The Federal Lab Consortium (FLC) is looking to see if there is interest in a mentorship program for federal technology transfer professionals. It recently wrapped up a survey of FLC members to gauge the viability of such a program. To hear about how the survey went and what a program like this would look like, the Federal Drive with Tom Temin Executive Producer Eric White spoke to Whitney Hastings, the Chair of the FLC, as well as a Senior Technology Transfer Professional with the National Cancer Institute, along with David Kistin, Vice Chair of the FLC, and also Manager of Technology and Economic Development at the Sandia National Laboratories.
Whitney Hastings So we’re always trying to find different ways to increase engagement amongst all of our labs because we’ve got big labs, small labs and labs with different missions and priorities, but we can all learn from each other. And so one of the things we did at one of our earlier executive board meetings was came up with BHAGS or the big hairy, audacious goals, like, what do we want to do to get our members excited about that policy? One of the things that constantly polls highly amongst our members is networking, you know, sharing best practices and learning from others. So a mentorship program was like a natural progression from our traditional training and education, trying to do that one on one career development type of pathways.
Eric White All right. And when you say career development, what does that you know, is that just kind of advice for the average lab worker or is there a tech worker or is there another thing that comes into mind when you all, you know, first thought of this?
Whitney Hastings Well, for me, it was I was thinking about myself as a mid-level tech transfer professional. Like, I wanted to grow and learn about how other labs did things. How can I take my career profession to the next step? So a great way to do that is talking to my peers. I don’t know. What do you think, David?
David Kistin Yeah, there’s.
Eric White Yeah, there’s one of your peers right there. What do you think?
David Kistin That’s right. There’s so much variation across all the federal labs, even within the agencies, and there’s best practices at each place. And so I think just to be able to tap into that expertise and all of that knowledge is a huge opportunity for us and for all of our members.
Eric White All right. You put out this survey and you already talked a little bit about this Whitney. And maybe, David, you can follow up on what who are the kinds of folks that you were looking to get involved in this, whether as a mentor or a mentee?
David Kistin So we are hoping that folks across the spectrum of tech transfer will sign up for this. What we found, and it was really great, was, you know, at all of these organizations, if it’s a huge tech transfer office, if it’s a group of one or two, there are areas where people are experts and where they need help. So a mentor on one project can be a mentee on another. Right. And we’re really hoping just to get the benefit from that entire spectrum.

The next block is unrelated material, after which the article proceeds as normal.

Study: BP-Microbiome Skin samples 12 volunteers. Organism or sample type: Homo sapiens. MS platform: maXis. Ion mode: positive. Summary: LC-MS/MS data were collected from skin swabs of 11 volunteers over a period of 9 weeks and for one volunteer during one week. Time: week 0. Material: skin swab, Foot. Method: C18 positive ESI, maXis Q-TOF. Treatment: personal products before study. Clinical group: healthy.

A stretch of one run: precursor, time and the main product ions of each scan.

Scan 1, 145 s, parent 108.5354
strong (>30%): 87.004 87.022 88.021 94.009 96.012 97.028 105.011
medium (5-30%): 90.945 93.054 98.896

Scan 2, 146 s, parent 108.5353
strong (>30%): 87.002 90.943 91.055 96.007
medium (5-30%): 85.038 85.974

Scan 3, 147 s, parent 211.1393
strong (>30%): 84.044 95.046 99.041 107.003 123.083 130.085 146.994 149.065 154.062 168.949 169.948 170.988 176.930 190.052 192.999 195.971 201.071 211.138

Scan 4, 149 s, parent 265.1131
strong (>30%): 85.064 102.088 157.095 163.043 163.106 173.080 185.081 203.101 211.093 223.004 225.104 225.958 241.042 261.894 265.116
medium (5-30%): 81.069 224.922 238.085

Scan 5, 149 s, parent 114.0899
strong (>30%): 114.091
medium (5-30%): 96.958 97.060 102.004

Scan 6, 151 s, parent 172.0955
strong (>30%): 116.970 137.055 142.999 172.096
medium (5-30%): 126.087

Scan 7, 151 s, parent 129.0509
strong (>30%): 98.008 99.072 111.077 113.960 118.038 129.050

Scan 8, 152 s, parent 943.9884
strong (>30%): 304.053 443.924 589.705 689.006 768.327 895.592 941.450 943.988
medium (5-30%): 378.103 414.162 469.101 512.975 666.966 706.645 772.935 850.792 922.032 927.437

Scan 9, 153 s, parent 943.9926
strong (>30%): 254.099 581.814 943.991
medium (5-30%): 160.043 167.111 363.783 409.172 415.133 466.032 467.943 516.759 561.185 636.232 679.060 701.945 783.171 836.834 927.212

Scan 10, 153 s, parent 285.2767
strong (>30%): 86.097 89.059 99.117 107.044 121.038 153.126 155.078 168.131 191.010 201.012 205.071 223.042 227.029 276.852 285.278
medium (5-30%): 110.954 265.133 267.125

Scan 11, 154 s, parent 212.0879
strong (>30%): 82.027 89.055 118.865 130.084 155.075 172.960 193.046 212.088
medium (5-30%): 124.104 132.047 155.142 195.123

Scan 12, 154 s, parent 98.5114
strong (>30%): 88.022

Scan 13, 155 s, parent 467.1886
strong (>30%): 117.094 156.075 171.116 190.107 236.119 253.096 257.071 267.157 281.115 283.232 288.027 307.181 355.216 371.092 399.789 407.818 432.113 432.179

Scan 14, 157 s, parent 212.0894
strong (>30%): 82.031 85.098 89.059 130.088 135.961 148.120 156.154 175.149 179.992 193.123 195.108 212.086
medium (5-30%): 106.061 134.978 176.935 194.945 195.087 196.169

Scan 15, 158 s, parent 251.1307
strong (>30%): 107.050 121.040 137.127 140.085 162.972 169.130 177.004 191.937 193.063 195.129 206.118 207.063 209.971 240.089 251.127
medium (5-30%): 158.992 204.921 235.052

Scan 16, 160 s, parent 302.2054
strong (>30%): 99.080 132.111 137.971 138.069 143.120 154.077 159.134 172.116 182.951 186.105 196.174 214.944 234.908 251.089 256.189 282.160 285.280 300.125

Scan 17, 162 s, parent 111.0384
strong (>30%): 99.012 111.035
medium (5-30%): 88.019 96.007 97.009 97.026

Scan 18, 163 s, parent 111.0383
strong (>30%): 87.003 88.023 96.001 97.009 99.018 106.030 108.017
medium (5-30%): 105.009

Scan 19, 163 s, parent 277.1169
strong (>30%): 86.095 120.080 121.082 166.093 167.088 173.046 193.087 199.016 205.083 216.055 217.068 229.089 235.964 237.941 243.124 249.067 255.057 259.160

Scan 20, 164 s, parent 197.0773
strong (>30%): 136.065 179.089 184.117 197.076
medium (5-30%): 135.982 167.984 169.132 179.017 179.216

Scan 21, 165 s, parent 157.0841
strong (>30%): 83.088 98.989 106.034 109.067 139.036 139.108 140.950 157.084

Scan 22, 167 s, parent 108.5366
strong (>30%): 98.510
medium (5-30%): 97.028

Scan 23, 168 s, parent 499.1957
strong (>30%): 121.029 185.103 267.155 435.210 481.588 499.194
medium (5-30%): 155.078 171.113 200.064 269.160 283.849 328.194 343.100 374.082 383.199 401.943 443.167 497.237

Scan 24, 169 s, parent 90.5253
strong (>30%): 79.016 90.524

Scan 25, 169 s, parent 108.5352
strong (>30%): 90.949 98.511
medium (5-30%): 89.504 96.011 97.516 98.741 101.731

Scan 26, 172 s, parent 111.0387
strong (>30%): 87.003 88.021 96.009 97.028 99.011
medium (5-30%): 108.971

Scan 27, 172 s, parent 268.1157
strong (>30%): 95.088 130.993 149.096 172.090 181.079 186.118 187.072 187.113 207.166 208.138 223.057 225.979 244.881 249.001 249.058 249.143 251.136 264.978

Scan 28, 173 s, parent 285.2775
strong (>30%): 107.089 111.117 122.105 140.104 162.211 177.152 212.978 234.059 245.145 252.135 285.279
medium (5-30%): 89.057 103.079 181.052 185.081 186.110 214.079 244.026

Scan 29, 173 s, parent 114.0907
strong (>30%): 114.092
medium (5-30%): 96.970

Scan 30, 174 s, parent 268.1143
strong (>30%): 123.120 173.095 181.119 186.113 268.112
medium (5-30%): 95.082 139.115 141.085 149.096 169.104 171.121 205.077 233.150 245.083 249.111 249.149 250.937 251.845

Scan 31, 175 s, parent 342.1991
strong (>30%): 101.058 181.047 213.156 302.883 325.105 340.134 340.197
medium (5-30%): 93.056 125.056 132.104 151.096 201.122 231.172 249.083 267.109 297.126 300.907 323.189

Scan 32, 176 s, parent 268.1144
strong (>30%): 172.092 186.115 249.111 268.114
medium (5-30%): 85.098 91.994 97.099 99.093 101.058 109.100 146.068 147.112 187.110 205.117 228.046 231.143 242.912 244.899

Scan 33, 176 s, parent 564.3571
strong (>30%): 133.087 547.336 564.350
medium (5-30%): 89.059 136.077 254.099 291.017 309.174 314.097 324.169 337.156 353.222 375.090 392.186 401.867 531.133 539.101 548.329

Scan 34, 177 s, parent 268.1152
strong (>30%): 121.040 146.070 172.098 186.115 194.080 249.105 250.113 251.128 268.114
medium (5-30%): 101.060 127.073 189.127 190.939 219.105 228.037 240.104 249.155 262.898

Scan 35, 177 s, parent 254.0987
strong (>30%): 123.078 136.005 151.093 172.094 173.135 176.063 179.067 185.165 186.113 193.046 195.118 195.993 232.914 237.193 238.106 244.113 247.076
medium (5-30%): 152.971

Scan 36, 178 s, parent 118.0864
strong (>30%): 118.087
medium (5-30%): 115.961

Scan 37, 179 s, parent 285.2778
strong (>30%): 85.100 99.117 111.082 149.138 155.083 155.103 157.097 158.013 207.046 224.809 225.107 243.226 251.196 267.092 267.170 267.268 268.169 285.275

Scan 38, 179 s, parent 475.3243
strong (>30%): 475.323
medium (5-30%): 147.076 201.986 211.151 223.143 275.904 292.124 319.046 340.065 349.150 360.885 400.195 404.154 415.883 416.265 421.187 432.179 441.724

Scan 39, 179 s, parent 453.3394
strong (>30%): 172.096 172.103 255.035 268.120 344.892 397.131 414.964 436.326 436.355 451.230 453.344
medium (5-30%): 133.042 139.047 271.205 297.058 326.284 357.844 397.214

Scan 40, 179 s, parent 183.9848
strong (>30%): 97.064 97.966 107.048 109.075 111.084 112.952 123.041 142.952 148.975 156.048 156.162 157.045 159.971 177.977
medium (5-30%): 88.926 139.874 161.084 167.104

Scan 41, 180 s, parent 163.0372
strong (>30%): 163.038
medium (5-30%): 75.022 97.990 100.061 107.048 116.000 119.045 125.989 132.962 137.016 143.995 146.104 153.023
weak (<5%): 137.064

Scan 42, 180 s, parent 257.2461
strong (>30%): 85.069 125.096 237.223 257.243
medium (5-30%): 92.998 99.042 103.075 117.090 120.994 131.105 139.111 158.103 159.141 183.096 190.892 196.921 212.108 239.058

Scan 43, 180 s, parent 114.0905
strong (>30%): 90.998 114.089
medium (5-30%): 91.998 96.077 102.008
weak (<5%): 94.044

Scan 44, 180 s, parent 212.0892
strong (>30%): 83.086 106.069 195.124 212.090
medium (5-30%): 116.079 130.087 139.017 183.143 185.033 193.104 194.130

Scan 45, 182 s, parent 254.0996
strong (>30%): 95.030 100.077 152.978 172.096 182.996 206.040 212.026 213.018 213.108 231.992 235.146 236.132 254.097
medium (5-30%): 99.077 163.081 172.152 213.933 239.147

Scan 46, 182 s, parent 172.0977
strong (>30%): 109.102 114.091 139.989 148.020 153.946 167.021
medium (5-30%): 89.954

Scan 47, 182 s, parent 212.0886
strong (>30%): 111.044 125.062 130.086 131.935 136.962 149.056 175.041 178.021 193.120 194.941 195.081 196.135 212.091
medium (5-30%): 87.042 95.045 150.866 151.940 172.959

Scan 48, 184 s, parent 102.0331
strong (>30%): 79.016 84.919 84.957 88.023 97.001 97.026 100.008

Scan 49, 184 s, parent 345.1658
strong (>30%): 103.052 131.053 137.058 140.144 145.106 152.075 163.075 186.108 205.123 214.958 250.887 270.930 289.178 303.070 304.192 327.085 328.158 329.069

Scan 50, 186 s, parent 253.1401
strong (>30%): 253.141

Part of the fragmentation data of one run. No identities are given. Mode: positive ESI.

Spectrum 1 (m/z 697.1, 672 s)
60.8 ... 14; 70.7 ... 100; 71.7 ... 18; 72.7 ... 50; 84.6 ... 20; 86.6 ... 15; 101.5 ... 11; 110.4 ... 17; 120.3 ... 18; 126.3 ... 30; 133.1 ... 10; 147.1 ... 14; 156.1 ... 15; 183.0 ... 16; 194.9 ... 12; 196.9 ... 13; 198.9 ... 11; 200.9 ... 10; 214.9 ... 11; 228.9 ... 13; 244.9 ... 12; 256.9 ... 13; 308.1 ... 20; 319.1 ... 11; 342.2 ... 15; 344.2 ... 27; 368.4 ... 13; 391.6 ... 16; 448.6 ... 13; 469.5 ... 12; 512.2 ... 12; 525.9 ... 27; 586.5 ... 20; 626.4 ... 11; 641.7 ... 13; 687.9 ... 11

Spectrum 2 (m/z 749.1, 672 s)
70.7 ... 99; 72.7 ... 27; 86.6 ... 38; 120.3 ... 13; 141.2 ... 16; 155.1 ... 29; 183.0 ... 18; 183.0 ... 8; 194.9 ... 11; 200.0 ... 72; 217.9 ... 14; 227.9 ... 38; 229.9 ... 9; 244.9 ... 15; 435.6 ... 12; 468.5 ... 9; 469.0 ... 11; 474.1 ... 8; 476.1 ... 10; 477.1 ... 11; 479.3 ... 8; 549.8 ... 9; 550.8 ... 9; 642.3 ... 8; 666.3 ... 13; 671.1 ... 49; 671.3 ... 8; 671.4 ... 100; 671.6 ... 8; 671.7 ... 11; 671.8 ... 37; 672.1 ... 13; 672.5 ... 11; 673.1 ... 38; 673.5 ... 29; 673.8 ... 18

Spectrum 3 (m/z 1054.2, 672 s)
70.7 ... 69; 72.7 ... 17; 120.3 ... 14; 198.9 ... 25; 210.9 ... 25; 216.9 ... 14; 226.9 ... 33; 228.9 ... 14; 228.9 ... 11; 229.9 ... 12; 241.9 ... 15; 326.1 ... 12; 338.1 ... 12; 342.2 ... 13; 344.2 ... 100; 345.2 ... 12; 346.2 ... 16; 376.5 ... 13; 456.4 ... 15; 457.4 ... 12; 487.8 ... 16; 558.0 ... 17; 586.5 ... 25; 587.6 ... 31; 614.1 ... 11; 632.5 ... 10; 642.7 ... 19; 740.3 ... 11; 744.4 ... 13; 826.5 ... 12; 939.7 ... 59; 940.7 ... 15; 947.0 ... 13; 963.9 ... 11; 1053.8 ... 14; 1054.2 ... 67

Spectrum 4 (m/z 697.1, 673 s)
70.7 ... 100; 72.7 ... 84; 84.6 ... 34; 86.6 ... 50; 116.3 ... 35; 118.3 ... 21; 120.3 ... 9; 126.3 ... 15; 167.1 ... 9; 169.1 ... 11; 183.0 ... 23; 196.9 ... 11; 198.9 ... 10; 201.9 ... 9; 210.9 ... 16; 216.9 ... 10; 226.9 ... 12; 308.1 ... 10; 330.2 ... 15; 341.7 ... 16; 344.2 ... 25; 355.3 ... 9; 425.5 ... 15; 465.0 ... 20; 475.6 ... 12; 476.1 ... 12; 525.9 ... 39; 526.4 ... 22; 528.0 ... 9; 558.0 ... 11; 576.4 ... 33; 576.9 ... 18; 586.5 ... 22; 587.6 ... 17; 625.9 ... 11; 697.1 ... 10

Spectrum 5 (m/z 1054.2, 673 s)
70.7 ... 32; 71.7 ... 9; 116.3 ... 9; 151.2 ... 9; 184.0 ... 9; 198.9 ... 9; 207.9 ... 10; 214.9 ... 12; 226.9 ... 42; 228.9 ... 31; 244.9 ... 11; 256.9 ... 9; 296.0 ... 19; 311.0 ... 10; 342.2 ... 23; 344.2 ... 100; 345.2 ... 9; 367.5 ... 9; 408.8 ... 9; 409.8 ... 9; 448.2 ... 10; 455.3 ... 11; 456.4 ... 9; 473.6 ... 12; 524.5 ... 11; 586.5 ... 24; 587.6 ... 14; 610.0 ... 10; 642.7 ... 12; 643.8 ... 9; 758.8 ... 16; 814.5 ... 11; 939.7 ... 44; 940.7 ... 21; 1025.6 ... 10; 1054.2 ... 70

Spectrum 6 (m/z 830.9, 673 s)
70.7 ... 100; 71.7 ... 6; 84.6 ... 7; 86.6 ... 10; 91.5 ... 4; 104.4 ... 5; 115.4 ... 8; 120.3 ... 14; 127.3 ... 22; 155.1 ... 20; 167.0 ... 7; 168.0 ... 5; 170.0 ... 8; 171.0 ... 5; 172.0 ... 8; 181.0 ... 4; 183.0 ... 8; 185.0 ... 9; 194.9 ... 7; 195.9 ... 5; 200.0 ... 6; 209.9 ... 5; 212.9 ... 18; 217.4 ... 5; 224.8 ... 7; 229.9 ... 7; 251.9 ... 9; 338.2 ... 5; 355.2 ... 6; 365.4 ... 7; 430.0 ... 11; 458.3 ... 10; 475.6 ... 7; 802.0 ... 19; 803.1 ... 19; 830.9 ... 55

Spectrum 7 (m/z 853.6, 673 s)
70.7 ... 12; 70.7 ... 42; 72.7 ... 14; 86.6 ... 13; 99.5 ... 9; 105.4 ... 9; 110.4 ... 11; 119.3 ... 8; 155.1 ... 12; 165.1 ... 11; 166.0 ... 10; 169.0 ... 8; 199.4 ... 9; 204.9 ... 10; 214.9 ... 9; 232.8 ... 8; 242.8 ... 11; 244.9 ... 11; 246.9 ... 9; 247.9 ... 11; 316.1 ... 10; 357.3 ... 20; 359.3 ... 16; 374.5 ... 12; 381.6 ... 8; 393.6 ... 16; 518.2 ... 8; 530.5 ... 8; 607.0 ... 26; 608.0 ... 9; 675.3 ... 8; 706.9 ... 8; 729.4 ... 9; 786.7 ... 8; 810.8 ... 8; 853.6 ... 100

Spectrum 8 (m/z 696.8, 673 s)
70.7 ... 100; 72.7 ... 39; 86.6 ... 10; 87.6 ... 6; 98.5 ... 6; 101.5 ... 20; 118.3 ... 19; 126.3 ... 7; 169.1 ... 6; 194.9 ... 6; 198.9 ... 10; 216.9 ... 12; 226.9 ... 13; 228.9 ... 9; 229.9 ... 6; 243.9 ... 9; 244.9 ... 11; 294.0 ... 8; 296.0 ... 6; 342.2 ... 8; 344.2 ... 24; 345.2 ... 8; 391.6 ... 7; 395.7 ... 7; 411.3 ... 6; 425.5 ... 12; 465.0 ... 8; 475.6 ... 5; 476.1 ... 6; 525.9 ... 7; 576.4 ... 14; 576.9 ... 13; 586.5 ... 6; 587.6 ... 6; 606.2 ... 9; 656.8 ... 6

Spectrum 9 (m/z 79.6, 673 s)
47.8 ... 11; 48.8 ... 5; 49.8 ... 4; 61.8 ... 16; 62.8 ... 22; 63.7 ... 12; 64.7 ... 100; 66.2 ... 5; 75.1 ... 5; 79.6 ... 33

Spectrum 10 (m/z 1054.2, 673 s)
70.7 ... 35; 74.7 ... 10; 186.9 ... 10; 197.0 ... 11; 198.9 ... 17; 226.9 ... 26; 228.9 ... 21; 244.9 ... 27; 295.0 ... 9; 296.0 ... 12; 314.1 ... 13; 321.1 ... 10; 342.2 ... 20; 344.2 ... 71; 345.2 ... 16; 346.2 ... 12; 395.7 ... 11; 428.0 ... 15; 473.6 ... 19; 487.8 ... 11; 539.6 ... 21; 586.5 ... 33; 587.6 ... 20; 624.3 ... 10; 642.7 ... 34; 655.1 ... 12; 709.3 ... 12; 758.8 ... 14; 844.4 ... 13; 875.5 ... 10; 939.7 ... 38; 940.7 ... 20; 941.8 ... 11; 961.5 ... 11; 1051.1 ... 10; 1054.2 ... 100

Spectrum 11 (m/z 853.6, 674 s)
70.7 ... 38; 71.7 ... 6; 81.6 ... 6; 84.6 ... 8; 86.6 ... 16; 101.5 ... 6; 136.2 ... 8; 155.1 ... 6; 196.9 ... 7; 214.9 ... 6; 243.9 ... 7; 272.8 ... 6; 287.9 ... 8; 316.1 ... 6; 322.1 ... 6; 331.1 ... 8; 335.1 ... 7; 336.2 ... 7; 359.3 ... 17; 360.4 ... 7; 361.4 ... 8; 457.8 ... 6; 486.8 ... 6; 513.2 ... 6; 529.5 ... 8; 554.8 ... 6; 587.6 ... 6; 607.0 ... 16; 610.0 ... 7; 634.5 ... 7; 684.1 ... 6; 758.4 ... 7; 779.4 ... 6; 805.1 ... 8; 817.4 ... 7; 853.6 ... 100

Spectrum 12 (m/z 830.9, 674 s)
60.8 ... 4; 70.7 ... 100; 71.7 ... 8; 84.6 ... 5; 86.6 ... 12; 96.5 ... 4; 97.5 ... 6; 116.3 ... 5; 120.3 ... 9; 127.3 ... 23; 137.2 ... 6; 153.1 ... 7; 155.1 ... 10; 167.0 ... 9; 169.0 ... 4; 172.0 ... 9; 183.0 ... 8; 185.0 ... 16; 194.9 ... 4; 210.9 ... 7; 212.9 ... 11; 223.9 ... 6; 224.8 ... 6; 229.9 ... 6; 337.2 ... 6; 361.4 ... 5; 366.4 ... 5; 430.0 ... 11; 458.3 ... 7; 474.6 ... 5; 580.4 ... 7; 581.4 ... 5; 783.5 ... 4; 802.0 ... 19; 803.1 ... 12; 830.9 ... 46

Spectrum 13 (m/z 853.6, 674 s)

Eric White So from that survey, what was the interest that you all saw? What were some of the results? And can you just kind of lay out to me how the survey, you know, what kind of questions did you all ask?
David Kistin Yes, it was really simple. The focus is really what do you need and what do you have? Right. And some of the areas that we’re looking at are agreements. So we do a lot of work for external industry partners, writing licenses, cooperative research agreements and everything else that supports this kind of core tech transfer work.
Whitney Hastings Yeah, and I’ll add to that that, you know, some of our agencies are stronger in one area and weaker in another. So for me, I’m at NIH and we were a little slow to get started on like the open source software this or at least the software aspect because we do mostly biological materials, pharmaceutical drugs, things like that. Whereas if you look at your partners over at NSA and NASA they’re experts. So why reinvent the wheel when you can glean on your colleagues like, hey, how did you do that? Like, what makes it easier over there? How can I use your stuff?
Eric White Yeah, we’re all on the same team, right? David, can I pick your brain on some examples of when you know you’ve kind of leaned on partners in the same similar fields and worked on projects with you?
David Kistin Yeah, absolutely. So, you know, this is a program, I think that can really leverage the strengths that we see across different ecosystems also. I work at Sandia National Laboratories. We’re in Albuquerque, New Mexico. And, you know, one of the things that I’m really interested in is how we can increase industry partnerships. And so looking to partner with labs that are maybe outside of the Department of Energy ecosystem, but also just in areas where there’s a lot more commercial interaction. So for us working with folks from NIH and from other groups that are really forward facing this is a huge, huge leg up.